Until recent times, Japanese guns were colloquially referred to as tanegashima, named after the island in southern Japan where the Portuguese landed in 1543 and introduced firearms technology to the local craftsmen. Domestic firearms production spread rapidly throughout Japan and revolutionized battle strategies hitherto dominated by bows and arrows, catapults, and pole weapons.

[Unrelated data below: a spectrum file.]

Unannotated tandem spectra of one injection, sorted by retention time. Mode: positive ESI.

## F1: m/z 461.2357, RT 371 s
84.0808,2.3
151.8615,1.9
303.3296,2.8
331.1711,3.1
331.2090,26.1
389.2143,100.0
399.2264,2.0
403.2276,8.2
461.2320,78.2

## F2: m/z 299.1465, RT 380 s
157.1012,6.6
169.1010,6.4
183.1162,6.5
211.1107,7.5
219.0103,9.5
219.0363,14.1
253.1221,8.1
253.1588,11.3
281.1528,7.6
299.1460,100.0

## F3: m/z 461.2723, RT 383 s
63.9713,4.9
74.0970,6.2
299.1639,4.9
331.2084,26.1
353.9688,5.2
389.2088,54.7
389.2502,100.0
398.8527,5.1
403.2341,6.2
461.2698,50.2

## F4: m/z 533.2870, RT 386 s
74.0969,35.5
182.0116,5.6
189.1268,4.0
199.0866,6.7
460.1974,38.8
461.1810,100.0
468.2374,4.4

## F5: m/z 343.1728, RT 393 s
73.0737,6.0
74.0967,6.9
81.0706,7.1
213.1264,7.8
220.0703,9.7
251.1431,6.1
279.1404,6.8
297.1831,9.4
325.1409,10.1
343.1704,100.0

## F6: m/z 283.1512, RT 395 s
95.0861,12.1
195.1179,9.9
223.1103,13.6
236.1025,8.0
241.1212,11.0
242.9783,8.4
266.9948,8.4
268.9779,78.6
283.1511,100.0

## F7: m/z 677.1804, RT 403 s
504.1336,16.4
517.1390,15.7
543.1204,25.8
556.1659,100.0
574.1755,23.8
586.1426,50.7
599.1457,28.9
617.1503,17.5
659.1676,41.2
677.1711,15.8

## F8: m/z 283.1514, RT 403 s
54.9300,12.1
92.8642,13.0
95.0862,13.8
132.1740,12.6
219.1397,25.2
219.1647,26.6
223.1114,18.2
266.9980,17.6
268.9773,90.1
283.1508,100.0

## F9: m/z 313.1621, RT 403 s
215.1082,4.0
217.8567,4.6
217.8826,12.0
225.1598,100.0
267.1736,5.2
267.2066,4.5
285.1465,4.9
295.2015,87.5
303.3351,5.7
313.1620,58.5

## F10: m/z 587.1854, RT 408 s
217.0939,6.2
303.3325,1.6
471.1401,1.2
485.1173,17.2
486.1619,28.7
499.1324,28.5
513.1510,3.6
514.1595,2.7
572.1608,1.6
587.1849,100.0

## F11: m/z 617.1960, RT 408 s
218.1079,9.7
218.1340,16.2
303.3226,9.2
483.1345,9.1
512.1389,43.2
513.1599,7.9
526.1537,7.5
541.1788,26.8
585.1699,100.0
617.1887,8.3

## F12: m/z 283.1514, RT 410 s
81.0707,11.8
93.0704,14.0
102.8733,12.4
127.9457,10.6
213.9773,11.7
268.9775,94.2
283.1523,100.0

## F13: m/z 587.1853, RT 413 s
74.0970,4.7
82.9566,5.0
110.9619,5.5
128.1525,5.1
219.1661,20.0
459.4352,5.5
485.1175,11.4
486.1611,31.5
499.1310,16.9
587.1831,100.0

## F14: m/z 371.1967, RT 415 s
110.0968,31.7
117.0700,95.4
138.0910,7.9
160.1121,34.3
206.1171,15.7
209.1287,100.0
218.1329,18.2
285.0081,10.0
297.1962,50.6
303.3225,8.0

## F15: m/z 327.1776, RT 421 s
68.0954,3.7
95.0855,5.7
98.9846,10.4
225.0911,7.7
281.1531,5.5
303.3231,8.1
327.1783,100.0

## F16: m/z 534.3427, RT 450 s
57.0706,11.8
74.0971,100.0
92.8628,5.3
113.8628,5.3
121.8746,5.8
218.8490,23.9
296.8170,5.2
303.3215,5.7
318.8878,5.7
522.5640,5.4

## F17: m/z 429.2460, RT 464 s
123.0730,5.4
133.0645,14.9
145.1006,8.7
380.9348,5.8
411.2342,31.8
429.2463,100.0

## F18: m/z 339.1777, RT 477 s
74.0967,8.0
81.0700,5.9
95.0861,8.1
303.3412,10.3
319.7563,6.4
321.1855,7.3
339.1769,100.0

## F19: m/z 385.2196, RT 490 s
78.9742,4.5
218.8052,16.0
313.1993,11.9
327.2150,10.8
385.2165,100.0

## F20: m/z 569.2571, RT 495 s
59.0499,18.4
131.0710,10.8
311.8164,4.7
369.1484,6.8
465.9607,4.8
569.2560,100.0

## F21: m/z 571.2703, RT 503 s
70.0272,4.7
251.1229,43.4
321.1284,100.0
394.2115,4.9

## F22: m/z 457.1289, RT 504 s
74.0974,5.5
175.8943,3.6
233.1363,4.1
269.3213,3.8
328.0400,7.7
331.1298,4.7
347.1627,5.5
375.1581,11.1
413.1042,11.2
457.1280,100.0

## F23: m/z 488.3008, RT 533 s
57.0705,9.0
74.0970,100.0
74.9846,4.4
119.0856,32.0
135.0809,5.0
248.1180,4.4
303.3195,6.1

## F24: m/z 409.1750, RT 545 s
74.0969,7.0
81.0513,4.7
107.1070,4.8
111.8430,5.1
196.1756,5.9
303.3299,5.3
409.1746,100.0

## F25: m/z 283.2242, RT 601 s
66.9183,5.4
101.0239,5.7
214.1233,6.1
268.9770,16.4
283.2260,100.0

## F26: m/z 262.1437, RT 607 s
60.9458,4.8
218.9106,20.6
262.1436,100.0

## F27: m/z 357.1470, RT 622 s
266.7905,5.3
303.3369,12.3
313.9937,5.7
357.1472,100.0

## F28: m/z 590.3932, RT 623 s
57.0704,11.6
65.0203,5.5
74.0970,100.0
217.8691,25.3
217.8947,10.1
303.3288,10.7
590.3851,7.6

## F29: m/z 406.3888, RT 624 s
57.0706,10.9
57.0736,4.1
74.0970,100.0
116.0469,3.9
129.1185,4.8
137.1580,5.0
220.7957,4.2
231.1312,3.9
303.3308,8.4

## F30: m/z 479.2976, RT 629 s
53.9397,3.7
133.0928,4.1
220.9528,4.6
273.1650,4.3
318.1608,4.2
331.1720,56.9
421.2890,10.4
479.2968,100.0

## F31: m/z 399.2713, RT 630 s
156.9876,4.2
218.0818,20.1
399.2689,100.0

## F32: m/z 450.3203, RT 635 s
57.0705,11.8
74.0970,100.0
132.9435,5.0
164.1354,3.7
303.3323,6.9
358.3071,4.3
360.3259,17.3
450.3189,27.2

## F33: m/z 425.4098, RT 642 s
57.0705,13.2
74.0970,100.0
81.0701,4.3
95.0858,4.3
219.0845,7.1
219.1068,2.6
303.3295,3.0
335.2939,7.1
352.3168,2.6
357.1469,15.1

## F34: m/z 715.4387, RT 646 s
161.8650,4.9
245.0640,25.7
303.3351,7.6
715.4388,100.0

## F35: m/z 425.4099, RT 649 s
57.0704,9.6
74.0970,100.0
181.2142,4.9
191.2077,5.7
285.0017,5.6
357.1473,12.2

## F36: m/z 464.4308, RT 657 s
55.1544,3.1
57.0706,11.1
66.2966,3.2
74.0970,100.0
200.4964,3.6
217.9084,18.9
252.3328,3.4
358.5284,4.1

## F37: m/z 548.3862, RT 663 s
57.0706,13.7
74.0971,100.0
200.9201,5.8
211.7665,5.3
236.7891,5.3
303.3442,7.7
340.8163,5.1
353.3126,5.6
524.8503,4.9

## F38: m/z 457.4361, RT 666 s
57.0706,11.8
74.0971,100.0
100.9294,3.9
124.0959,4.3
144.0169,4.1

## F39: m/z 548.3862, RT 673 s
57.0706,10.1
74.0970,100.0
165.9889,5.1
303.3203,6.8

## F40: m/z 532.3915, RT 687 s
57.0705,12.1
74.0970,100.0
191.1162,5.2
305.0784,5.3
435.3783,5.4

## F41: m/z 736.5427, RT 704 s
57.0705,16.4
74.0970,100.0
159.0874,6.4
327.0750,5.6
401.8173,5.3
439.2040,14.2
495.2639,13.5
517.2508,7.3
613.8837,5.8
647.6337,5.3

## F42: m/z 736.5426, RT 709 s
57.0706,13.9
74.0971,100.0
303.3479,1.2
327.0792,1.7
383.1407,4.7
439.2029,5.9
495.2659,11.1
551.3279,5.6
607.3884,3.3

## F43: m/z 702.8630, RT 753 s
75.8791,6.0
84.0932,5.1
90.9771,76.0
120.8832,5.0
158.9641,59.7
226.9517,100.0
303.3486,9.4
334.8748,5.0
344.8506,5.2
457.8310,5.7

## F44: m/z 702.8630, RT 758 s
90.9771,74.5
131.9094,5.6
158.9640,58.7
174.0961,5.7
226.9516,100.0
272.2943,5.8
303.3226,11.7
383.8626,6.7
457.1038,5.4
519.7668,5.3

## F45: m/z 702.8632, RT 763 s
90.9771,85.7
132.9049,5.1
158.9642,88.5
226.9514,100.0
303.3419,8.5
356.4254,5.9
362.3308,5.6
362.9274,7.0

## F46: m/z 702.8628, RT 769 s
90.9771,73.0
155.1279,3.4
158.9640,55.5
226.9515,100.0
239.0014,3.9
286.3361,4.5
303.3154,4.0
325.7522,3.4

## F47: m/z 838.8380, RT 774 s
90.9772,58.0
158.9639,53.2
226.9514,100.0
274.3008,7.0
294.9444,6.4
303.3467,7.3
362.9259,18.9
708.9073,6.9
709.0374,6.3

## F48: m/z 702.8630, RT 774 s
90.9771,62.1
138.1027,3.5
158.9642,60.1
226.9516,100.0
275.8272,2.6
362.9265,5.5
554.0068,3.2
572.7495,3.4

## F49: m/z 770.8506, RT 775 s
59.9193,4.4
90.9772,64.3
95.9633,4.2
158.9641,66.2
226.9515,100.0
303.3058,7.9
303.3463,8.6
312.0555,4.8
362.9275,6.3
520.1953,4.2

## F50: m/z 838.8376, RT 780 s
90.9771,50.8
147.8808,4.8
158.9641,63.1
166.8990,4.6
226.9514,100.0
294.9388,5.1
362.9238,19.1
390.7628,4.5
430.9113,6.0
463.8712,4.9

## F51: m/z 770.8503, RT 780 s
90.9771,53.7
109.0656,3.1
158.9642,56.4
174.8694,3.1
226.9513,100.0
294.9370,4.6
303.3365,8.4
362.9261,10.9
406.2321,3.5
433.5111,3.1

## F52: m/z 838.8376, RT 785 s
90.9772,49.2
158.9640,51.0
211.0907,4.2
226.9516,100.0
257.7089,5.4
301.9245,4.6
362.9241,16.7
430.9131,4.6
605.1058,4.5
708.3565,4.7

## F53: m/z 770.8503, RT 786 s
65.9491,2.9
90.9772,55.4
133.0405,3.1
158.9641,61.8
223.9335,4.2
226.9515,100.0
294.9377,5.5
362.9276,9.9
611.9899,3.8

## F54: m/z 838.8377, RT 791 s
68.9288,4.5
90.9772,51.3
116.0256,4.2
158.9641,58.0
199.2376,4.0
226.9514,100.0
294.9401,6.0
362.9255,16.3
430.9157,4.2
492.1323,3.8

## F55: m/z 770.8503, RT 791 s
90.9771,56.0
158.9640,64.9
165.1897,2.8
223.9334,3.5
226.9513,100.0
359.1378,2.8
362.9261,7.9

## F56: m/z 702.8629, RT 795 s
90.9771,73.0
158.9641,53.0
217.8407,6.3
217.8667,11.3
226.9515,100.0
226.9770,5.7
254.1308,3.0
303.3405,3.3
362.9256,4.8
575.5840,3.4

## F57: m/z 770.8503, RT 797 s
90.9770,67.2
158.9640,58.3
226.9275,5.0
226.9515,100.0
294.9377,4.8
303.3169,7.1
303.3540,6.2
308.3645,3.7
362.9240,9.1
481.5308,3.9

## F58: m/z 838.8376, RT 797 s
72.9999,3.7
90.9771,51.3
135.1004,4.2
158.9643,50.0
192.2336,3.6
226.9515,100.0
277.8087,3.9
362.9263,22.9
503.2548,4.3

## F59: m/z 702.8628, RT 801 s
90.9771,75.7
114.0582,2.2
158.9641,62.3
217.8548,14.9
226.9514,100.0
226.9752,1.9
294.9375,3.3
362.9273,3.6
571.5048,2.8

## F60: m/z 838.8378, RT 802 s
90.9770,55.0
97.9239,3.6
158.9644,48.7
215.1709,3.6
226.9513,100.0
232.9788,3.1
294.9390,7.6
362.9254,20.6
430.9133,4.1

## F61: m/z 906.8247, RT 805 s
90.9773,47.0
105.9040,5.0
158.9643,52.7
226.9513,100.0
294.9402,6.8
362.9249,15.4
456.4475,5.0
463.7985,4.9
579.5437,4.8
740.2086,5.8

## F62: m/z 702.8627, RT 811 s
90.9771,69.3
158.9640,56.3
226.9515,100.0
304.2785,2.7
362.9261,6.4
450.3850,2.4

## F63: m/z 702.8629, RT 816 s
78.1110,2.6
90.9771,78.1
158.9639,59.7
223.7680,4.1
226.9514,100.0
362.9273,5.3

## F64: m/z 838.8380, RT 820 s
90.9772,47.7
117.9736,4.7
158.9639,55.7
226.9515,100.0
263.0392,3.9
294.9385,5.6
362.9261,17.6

Matchlock muskets continued to be made and used in Japan until the end of the Edo period c. 1870. Matchlocks tend to be long-guns, and handguns (bajouzutzu, meaning 'horsemen's cannons') using this mechanism were virtually unknown outside Japan. Designed to be used on horseback, this ornate example has a brass lock and an iron barrel damascened with floral and bird designs. In practical terms bajouzutzu were difficult to use as the rider had to light the match at the same time as controlling his horse but nonetheless, they remained a symbol of rank, power and wealth.